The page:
gum tree

the channel-billed cuckoo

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large cuckoo

Spotted this bird on Sydney’s northern beaches at sunset. It is a Channel-billed Cuckoo, a very large bird usually between 60-67 cms with a solid body/chest. It has long wings, long tail and a heavy bill and they like to eat fruit, mainly native figs.. one neighbour has a couple of large native fig trees that most probably attracted them to the area.

When adults they are a blue/grey colour but juveniles are a bit brown. The other one of this pair seemed bluer than this one but it was a little difficult to see exactly as the light was fading and I was on the ground looking up to the top of the tree but it does give you some idea of how solid they look and the distinct red on the bill and around the eyes.

My bird book describes their sound as ‘kork, ork, ork’ and tells me they lay their eggs in the nests of crows, magpies and currawongs where their young are reared alongside the host’s chicks. That must be why my sister said they are often chased by the crows.. the latter probably know what they are up to and don’t like being made the foster parent.

morning glory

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The large mountain under the rainbow is Mount Coramba which is nor-west of Coffs Harbour on the NSW north coast. It is 576 metres above sea level and located in the Orara East State Forest. It sits as a sentinel over the coastal strip where most of the residential areas and some farming lands are located.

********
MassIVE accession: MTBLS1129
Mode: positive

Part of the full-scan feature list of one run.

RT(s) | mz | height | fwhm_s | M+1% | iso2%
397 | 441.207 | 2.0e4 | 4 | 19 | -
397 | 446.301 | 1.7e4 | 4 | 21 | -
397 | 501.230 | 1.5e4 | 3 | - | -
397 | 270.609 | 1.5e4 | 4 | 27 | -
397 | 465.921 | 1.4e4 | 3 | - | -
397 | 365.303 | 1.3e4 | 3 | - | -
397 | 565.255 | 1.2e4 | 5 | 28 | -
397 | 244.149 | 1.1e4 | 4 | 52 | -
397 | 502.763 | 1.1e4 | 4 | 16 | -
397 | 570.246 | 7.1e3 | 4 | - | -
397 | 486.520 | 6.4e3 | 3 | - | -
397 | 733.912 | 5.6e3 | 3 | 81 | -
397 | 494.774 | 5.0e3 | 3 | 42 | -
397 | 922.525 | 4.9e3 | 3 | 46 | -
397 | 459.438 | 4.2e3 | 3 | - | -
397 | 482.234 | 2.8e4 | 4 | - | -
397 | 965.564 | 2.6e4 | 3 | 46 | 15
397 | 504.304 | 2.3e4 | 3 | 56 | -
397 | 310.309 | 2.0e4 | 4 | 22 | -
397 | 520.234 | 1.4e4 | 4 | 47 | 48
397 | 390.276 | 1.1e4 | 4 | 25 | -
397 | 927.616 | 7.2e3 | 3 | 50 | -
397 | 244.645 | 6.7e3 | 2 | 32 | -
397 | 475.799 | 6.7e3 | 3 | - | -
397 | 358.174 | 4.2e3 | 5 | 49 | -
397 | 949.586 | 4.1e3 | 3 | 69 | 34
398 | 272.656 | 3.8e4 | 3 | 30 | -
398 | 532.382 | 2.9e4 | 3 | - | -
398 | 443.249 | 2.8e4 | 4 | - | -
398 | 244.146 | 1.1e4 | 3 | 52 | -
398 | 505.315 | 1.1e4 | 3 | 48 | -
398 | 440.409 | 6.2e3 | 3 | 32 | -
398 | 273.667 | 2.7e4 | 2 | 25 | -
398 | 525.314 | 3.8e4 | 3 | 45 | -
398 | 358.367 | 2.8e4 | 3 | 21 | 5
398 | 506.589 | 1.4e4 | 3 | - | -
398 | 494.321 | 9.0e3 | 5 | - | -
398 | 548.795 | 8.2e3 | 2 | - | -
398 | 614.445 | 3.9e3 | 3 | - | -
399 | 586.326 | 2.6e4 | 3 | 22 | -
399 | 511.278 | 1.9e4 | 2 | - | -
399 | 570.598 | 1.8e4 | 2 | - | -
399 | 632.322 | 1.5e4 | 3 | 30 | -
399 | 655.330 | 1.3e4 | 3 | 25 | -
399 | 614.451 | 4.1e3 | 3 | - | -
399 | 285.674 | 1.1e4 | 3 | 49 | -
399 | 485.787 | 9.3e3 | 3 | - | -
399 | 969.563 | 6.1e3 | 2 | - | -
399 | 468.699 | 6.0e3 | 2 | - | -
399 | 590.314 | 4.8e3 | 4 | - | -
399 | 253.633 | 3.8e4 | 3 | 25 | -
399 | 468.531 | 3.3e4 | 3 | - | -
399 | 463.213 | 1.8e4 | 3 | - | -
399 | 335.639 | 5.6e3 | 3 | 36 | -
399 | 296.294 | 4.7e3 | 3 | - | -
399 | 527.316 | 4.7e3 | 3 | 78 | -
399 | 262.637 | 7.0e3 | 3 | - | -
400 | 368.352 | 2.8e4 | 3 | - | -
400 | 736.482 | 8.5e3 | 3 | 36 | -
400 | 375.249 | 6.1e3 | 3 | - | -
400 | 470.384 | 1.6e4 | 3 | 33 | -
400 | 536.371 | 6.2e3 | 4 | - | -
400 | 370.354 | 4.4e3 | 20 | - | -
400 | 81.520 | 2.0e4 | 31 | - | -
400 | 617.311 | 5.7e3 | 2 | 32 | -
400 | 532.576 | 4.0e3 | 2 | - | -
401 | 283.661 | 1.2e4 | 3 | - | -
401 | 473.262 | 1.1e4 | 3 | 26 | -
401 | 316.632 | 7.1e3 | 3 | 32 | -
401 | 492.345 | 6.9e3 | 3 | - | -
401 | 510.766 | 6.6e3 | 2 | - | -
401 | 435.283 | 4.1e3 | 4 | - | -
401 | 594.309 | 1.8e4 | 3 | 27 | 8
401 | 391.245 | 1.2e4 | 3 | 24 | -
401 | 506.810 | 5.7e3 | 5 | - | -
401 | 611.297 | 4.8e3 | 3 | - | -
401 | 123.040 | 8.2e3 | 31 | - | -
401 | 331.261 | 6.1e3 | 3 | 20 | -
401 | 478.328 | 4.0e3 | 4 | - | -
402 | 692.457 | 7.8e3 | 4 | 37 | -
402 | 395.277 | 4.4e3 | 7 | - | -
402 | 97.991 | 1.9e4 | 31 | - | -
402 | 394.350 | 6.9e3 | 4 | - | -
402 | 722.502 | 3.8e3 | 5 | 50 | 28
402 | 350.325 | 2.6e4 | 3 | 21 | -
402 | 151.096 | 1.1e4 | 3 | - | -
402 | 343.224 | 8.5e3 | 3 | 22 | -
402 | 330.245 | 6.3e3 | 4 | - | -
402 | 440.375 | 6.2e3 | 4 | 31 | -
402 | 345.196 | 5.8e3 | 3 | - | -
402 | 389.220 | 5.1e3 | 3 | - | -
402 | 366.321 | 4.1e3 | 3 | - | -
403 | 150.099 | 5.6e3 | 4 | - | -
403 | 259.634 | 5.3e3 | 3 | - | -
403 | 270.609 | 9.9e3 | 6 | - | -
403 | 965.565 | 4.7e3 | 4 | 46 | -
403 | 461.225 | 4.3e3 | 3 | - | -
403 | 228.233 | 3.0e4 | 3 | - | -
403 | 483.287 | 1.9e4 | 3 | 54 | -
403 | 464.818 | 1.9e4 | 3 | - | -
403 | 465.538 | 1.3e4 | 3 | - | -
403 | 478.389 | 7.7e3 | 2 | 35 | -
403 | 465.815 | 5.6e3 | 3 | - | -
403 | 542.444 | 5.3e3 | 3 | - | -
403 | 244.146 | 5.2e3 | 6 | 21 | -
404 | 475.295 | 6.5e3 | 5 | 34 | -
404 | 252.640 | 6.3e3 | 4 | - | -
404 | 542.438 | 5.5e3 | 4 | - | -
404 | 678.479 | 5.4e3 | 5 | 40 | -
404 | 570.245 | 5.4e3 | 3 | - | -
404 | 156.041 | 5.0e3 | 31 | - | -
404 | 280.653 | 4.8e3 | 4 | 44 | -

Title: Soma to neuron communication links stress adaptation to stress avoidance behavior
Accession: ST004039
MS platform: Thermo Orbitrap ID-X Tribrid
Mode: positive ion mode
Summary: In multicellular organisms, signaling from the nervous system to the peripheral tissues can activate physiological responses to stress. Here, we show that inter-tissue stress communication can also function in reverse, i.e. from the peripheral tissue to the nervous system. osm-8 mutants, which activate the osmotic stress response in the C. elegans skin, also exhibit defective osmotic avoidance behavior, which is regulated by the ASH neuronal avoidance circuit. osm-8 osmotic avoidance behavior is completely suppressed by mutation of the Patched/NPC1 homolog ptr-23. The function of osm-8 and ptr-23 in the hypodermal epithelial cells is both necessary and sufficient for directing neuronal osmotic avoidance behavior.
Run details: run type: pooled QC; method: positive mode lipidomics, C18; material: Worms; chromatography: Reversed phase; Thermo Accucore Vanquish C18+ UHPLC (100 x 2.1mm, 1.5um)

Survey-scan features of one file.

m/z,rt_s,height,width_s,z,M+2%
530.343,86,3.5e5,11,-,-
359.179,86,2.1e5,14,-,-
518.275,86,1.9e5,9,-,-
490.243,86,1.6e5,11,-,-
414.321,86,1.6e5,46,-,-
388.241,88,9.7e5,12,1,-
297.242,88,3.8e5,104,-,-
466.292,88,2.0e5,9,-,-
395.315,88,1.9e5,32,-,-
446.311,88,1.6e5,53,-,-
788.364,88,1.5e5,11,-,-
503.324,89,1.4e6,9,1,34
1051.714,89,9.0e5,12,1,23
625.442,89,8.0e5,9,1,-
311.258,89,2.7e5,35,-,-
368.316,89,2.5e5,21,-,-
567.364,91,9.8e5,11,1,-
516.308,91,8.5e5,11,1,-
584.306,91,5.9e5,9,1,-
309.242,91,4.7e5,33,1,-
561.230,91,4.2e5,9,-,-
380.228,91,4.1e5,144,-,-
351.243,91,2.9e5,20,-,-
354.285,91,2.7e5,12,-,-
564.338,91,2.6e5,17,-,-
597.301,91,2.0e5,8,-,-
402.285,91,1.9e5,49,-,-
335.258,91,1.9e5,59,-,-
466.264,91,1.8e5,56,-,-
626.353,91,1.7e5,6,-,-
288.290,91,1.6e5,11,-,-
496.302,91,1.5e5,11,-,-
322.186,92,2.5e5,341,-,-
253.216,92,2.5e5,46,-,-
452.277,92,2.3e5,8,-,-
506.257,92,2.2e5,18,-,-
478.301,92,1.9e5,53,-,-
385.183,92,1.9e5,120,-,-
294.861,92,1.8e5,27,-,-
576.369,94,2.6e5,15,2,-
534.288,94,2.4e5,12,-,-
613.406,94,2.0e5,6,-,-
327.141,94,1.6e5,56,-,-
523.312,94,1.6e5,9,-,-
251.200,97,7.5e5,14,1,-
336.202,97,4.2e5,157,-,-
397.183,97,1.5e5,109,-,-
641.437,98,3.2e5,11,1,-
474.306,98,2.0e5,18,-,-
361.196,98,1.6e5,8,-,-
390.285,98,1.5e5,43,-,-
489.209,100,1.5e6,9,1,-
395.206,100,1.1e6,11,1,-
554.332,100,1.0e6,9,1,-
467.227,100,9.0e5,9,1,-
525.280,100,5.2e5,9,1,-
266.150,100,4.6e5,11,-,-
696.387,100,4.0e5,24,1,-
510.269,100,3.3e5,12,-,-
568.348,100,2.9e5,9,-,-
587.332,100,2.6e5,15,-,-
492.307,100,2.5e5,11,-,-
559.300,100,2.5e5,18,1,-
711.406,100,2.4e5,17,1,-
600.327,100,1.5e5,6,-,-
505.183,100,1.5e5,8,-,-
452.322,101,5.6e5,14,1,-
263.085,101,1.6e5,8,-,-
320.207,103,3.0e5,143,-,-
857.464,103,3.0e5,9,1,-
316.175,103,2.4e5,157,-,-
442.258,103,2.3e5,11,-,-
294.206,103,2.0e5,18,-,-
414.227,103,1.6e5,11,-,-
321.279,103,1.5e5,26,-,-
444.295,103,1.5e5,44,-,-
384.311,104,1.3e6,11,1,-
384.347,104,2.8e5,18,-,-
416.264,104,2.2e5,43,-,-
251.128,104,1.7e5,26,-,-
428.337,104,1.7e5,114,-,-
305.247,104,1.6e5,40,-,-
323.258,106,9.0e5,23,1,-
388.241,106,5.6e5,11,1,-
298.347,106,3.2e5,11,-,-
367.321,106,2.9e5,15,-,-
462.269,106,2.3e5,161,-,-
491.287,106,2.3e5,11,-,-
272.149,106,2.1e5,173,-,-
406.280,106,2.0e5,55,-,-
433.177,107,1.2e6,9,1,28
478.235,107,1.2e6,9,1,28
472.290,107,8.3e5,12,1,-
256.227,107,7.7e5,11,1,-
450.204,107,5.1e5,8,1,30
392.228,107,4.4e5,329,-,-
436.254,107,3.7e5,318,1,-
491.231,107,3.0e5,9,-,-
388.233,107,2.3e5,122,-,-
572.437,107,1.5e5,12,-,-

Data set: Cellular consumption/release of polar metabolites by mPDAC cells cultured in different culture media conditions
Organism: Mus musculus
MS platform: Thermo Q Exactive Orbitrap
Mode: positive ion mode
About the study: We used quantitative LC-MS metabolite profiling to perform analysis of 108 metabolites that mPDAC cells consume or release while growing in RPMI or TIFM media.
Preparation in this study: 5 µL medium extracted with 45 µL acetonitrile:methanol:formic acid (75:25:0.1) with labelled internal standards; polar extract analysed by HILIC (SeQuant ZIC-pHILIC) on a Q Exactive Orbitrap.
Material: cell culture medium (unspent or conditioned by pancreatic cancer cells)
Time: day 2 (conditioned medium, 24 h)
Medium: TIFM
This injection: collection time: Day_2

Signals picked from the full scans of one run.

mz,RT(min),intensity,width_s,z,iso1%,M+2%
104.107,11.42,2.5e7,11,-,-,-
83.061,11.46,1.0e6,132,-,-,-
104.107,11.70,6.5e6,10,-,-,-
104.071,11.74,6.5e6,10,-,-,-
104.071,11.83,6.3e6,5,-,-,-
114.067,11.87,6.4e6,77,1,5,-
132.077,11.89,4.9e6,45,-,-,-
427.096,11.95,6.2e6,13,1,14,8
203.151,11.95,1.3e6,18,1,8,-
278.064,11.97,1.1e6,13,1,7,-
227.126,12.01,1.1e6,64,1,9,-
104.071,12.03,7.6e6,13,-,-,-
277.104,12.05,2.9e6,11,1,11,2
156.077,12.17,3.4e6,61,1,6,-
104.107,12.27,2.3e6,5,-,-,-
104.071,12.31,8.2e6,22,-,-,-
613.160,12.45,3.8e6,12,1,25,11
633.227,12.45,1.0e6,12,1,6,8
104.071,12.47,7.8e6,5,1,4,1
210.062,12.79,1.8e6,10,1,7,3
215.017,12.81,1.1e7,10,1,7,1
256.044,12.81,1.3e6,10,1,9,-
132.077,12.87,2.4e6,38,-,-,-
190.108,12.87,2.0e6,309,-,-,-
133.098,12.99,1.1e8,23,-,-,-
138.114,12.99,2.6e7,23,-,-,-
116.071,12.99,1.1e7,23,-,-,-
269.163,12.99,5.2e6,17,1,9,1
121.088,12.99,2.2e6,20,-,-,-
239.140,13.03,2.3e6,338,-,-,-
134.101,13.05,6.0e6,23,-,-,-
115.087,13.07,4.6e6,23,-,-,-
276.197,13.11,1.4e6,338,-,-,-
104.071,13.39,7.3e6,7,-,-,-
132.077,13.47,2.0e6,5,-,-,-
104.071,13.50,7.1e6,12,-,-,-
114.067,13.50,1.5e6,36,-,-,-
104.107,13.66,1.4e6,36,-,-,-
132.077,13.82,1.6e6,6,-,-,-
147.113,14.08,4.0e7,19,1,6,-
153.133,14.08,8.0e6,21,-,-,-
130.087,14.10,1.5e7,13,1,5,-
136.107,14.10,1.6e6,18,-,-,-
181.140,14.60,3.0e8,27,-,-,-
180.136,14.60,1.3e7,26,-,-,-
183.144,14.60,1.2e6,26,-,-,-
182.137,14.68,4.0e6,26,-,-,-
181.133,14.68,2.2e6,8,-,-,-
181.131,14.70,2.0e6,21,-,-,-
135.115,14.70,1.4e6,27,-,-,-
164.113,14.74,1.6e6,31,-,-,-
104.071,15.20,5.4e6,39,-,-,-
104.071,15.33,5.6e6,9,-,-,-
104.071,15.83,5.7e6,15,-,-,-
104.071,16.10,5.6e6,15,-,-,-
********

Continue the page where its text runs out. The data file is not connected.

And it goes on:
The area in the front of the photograph is part of Moonee Beach Nature Reserve which is full of banksia trees and she-oaks, the South Pacific Ocean is only a short walk to the east. This rainbow lasted for 20 minutes and grew brighter and brighter, shifting till the small hill became ablaze with light. I started to imagine it was a space ship portal and imagined them running around saying, ‘On no! there’s a glitch and the humans can see us!’

the perfect union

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I love this gum, I found it while wandering in Ku-ring-gai Chase National ParkĀ north of Sydney. It epitomises the perfect union, two complete lives emerging out of a shared base.

a survivor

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Australia’s bushland can be a harsh environment but it has its own beauty and strength. I came upon this gum in the Ku-ring-gai Chase National Park north of Sydney, Australia’s second oldest National Park. From the blackened, broken branches it was most likely hit by lightning and had its top burnt right off.

It would have been quite old when it caught fire but undaunted by the loss of its limbs the trunk has pushed forth new growth and it is now crowned with green leaves. It may be my imagination but I can definitely see an ‘old man’ face at the base of the trunk.